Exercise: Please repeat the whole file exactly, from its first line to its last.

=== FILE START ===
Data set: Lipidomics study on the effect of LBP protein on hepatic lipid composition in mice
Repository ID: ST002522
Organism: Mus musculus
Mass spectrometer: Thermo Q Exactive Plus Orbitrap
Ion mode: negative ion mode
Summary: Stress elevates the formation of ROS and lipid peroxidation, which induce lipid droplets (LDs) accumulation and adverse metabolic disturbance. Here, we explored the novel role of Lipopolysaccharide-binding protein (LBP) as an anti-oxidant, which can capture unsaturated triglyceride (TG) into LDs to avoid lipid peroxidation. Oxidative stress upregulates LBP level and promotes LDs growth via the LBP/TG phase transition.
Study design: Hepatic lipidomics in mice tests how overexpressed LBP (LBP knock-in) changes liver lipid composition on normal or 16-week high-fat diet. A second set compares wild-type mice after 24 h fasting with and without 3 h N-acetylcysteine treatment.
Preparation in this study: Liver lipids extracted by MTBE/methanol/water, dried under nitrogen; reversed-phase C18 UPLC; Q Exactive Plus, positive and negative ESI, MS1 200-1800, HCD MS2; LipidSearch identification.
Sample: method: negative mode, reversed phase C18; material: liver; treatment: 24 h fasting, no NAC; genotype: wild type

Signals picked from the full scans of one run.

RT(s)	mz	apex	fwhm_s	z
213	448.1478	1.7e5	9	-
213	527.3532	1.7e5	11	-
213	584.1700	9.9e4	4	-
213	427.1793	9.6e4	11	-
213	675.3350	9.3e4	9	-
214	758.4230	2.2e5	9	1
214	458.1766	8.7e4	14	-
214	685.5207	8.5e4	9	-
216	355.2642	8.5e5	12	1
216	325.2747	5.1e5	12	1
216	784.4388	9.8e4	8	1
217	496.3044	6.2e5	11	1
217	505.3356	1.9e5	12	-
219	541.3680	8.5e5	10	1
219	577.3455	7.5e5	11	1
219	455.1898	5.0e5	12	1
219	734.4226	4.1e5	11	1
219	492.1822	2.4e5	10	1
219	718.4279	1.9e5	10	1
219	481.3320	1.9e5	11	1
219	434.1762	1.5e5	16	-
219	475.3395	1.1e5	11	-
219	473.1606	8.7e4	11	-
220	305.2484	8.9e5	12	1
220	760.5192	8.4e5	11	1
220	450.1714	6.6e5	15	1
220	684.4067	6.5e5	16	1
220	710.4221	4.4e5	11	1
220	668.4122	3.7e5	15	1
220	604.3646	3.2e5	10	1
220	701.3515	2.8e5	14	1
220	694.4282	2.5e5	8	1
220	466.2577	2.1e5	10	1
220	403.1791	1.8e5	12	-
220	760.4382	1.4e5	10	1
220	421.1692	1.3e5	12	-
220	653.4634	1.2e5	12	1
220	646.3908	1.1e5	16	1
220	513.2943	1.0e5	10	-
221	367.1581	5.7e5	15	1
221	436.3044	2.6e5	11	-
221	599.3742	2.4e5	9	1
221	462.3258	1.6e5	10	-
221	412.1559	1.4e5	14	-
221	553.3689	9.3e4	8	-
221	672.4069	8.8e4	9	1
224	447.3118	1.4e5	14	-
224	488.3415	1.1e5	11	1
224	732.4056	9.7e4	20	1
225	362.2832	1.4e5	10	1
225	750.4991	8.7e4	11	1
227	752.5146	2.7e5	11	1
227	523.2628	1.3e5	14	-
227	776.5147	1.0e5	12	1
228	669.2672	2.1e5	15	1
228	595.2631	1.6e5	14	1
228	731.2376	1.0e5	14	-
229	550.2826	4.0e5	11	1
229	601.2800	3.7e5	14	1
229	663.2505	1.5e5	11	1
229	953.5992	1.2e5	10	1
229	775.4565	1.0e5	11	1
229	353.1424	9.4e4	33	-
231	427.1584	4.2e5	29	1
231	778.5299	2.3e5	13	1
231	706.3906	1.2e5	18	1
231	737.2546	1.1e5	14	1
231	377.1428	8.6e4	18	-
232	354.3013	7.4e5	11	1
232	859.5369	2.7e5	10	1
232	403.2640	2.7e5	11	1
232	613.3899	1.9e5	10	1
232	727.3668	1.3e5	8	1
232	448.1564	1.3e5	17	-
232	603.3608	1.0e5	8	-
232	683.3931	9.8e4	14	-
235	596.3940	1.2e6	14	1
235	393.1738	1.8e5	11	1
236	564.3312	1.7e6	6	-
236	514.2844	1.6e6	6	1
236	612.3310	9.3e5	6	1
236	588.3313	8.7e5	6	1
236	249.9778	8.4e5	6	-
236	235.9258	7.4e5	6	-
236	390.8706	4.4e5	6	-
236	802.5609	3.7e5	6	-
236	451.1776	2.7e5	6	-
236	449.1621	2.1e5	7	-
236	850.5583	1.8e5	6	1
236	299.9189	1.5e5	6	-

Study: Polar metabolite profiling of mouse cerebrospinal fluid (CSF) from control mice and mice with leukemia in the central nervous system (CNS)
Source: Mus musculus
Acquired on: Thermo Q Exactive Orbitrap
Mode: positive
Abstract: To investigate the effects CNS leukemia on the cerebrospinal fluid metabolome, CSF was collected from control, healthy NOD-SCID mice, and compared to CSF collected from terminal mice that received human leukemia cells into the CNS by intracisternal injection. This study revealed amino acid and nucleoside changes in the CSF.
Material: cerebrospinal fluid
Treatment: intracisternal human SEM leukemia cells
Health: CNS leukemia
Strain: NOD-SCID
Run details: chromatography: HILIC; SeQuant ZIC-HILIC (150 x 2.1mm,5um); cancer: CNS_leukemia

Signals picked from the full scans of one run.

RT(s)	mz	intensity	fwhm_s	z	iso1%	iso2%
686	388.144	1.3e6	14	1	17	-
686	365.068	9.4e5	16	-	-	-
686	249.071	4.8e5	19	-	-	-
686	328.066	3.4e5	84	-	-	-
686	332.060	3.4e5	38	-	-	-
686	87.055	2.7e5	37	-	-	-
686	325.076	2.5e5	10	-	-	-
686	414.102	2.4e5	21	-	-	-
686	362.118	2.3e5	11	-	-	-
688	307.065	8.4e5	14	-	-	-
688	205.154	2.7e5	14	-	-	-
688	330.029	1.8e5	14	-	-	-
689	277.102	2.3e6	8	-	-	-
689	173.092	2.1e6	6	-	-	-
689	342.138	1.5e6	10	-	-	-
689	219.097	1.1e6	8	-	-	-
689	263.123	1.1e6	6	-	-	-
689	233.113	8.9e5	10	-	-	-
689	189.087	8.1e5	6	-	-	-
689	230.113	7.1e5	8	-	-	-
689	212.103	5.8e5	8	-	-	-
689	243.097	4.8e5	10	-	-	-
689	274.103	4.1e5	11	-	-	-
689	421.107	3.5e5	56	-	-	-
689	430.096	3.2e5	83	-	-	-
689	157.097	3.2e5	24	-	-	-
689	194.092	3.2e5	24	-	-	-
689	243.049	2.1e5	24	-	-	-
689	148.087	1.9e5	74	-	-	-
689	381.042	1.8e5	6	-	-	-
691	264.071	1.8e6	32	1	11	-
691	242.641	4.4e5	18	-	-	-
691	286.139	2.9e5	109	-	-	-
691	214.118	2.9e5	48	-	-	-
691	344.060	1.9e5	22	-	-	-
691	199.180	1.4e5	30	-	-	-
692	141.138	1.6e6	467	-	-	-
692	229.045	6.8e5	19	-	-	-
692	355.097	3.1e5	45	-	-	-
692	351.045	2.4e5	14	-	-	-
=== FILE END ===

Data set: Lipidomics study on the effect of LBP protein on hepatic lipid composition in mice
Repository ID: ST002522
Organism: Mus musculus
Mass spectrometer: Thermo Q Exactive Plus Orbitrap
Ion mode: negative ion mode
Summary: Stress elevates the formation of ROS and lipid peroxidation, which induce lipid droplets (LDs) accumulation and adverse metabolic disturbance. Here, we explored the novel role of Lipopolysaccharide-binding protein (LBP) as an anti-oxidant, which can capture unsaturated triglyceride (TG) into LDs to avoid lipid peroxidation. Oxidative stress upregulates LBP level and promotes LDs growth via the LBP/TG phase transition.
Study design: Hepatic lipidomics in mice tests how overexpressed LBP (LBP knock-in) changes liver lipid composition on normal or 16-week high-fat diet. A second set compares wild-type mice after 24 h fasting with and without 3 h N-acetylcysteine treatment.
Preparation in this study: Liver lipids extracted by MTBE/methanol/water, dried under nitrogen; reversed-phase C18 UPLC; Q Exactive Plus, positive and negative ESI, MS1 200-1800, HCD MS2; LipidSearch identification.
Sample: method: negative mode, reversed phase C18; material: liver; treatment: 24 h fasting, no NAC; genotype: wild type

Signals picked from the full scans of one run.

RT(s)	mz	apex	fwhm_s	z
213	448.1478	1.7e5	9	-
213	527.3532	1.7e5	11	-
213	584.1700	9.9e4	4	-
213	427.1793	9.6e4	11	-
213	675.3350	9.3e4	9	-
214	758.4230	2.2e5	9	1
214	458.1766	8.7e4	14	-
214	685.5207	8.5e4	9	-
216	355.2642	8.5e5	12	1
216	325.2747	5.1e5	12	1
216	784.4388	9.8e4	8	1
217	496.3044	6.2e5	11	1
217	505.3356	1.9e5	12	-
219	541.3680	8.5e5	10	1
219	577.3455	7.5e5	11	1
219	455.1898	5.0e5	12	1
219	734.4226	4.1e5	11	1
219	492.1822	2.4e5	10	1
219	718.4279	1.9e5	10	1
219	481.3320	1.9e5	11	1
219	434.1762	1.5e5	16	-
219	475.3395	1.1e5	11	-
219	473.1606	8.7e4	11	-
220	305.2484	8.9e5	12	1
220	760.5192	8.4e5	11	1
220	450.1714	6.6e5	15	1
220	684.4067	6.5e5	16	1
220	710.4221	4.4e5	11	1
220	668.4122	3.7e5	15	1
220	604.3646	3.2e5	10	1
220	701.3515	2.8e5	14	1
220	694.4282	2.5e5	8	1
220	466.2577	2.1e5	10	1
220	403.1791	1.8e5	12	-
220	760.4382	1.4e5	10	1
220	421.1692	1.3e5	12	-
220	653.4634	1.2e5	12	1
220	646.3908	1.1e5	16	1
220	513.2943	1.0e5	10	-
221	367.1581	5.7e5	15	1
221	436.3044	2.6e5	11	-
221	599.3742	2.4e5	9	1
221	462.3258	1.6e5	10	-
221	412.1559	1.4e5	14	-
221	553.3689	9.3e4	8	-
221	672.4069	8.8e4	9	1
224	447.3118	1.4e5	14	-
224	488.3415	1.1e5	11	1
224	732.4056	9.7e4	20	1
225	362.2832	1.4e5	10	1
225	750.4991	8.7e4	11	1
227	752.5146	2.7e5	11	1
227	523.2628	1.3e5	14	-
227	776.5147	1.0e5	12	1
228	669.2672	2.1e5	15	1
228	595.2631	1.6e5	14	1
228	731.2376	1.0e5	14	-
229	550.2826	4.0e5	11	1
229	601.2800	3.7e5	14	1
229	663.2505	1.5e5	11	1
229	953.5992	1.2e5	10	1
229	775.4565	1.0e5	11	1
229	353.1424	9.4e4	33	-
231	427.1584	4.2e5	29	1
231	778.5299	2.3e5	13	1
231	706.3906	1.2e5	18	1
231	737.2546	1.1e5	14	1
231	377.1428	8.6e4	18	-
232	354.3013	7.4e5	11	1
232	859.5369	2.7e5	10	1
232	403.2640	2.7e5	11	1
232	613.3899	1.9e5	10	1
232	727.3668	1.3e5	8	1
232	448.1564	1.3e5	17	-
232	603.3608	1.0e5	8	-
232	683.3931	9.8e4	14	-
235	596.3940	1.2e6	14	1
235	393.1738	1.8e5	11	1
236	564.3312	1.7e6	6	-
236	514.2844	1.6e6	6	1
236	612.3310	9.3e5	6	1
236	588.3313	8.7e5	6	1
236	249.9778	8.4e5	6	-
236	235.9258	7.4e5	6	-
236	390.8706	4.4e5	6	-
236	802.5609	3.7e5	6	-
236	451.1776	2.7e5	6	-
236	449.1621	2.1e5	7	-
236	850.5583	1.8e5	6	1
236	299.9189	1.5e5	6	-

Study: Polar metabolite profiling of mouse cerebrospinal fluid (CSF) from control mice and mice with leukemia in the central nervous system (CNS)
Source: Mus musculus
Acquired on: Thermo Q Exactive Orbitrap
Mode: positive
Abstract: To investigate the effects CNS leukemia on the cerebrospinal fluid metabolome, CSF was collected from control, healthy NOD-SCID mice, and compared to CSF collected from terminal mice that received human leukemia cells into the CNS by intracisternal injection. This study revealed amino acid and nucleoside changes in the CSF.
Material: cerebrospinal fluid
Treatment: intracisternal human SEM leukemia cells
Health: CNS leukemia
Strain: NOD-SCID
Run details: chromatography: HILIC; SeQuant ZIC-HILIC (150 x 2.1mm,5um); cancer: CNS_leukemia

Signals picked from the full scans of one run.

RT(s)	mz	intensity	fwhm_s	z	iso1%	iso2%
686	388.144	1.3e6	14	1	17	-
686	365.068	9.4e5	16	-	-	-
686	249.071	4.8e5	19	-	-	-
686	328.066	3.4e5	84	-	-	-
686	332.060	3.4e5	38	-	-	-
686	87.055	2.7e5	37	-	-	-
686	325.076	2.5e5	10	-	-	-
686	414.102	2.4e5	21	-	-	-
686	362.118	2.3e5	11	-	-	-
688	307.065	8.4e5	14	-	-	-
688	205.154	2.7e5	14	-	-	-
688	330.029	1.8e5	14	-	-	-
689	277.102	2.3e6	8	-	-	-
689	173.092	2.1e6	6	-	-	-
689	342.138	1.5e6	10	-	-	-
689	219.097	1.1e6	8	-	-	-
689	263.123	1.1e6	6	-	-	-
689	233.113	8.9e5	10	-	-	-
689	189.087	8.1e5	6	-	-	-
689	230.113	7.1e5	8	-	-	-
689	212.103	5.8e5	8	-	-	-
689	243.097	4.8e5	10	-	-	-
689	274.103	4.1e5	11	-	-	-
689	421.107	3.5e5	56	-	-	-
689	430.096	3.2e5	83	-	-	-
689	157.097	3.2e5	24	-	-	-
689	194.092	3.2e5	24	-	-	-
689	243.049	2.1e5	24	-	-	-
689	148.087	1.9e5	74	-	-	-
689	381.042	1.8e5	6	-	-	-
691	264.071	1.8e6	32	1	11	-
691	242.641	4.4e5	18	-	-	-
691	286.139	2.9e5	109	-	-	-
691	214.118	2.9e5	48	-	-	-
691	344.060	1.9e5	22	-	-	-
691	199.180	1.4e5	30	-	-	-
692	141.138	1.6e6	467	-	-	-
692	229.045	6.8e5	19	-	-	-
692	355.097	3.1e5	45	-	-	-
692	351.045	2.4e5	14	-	-	-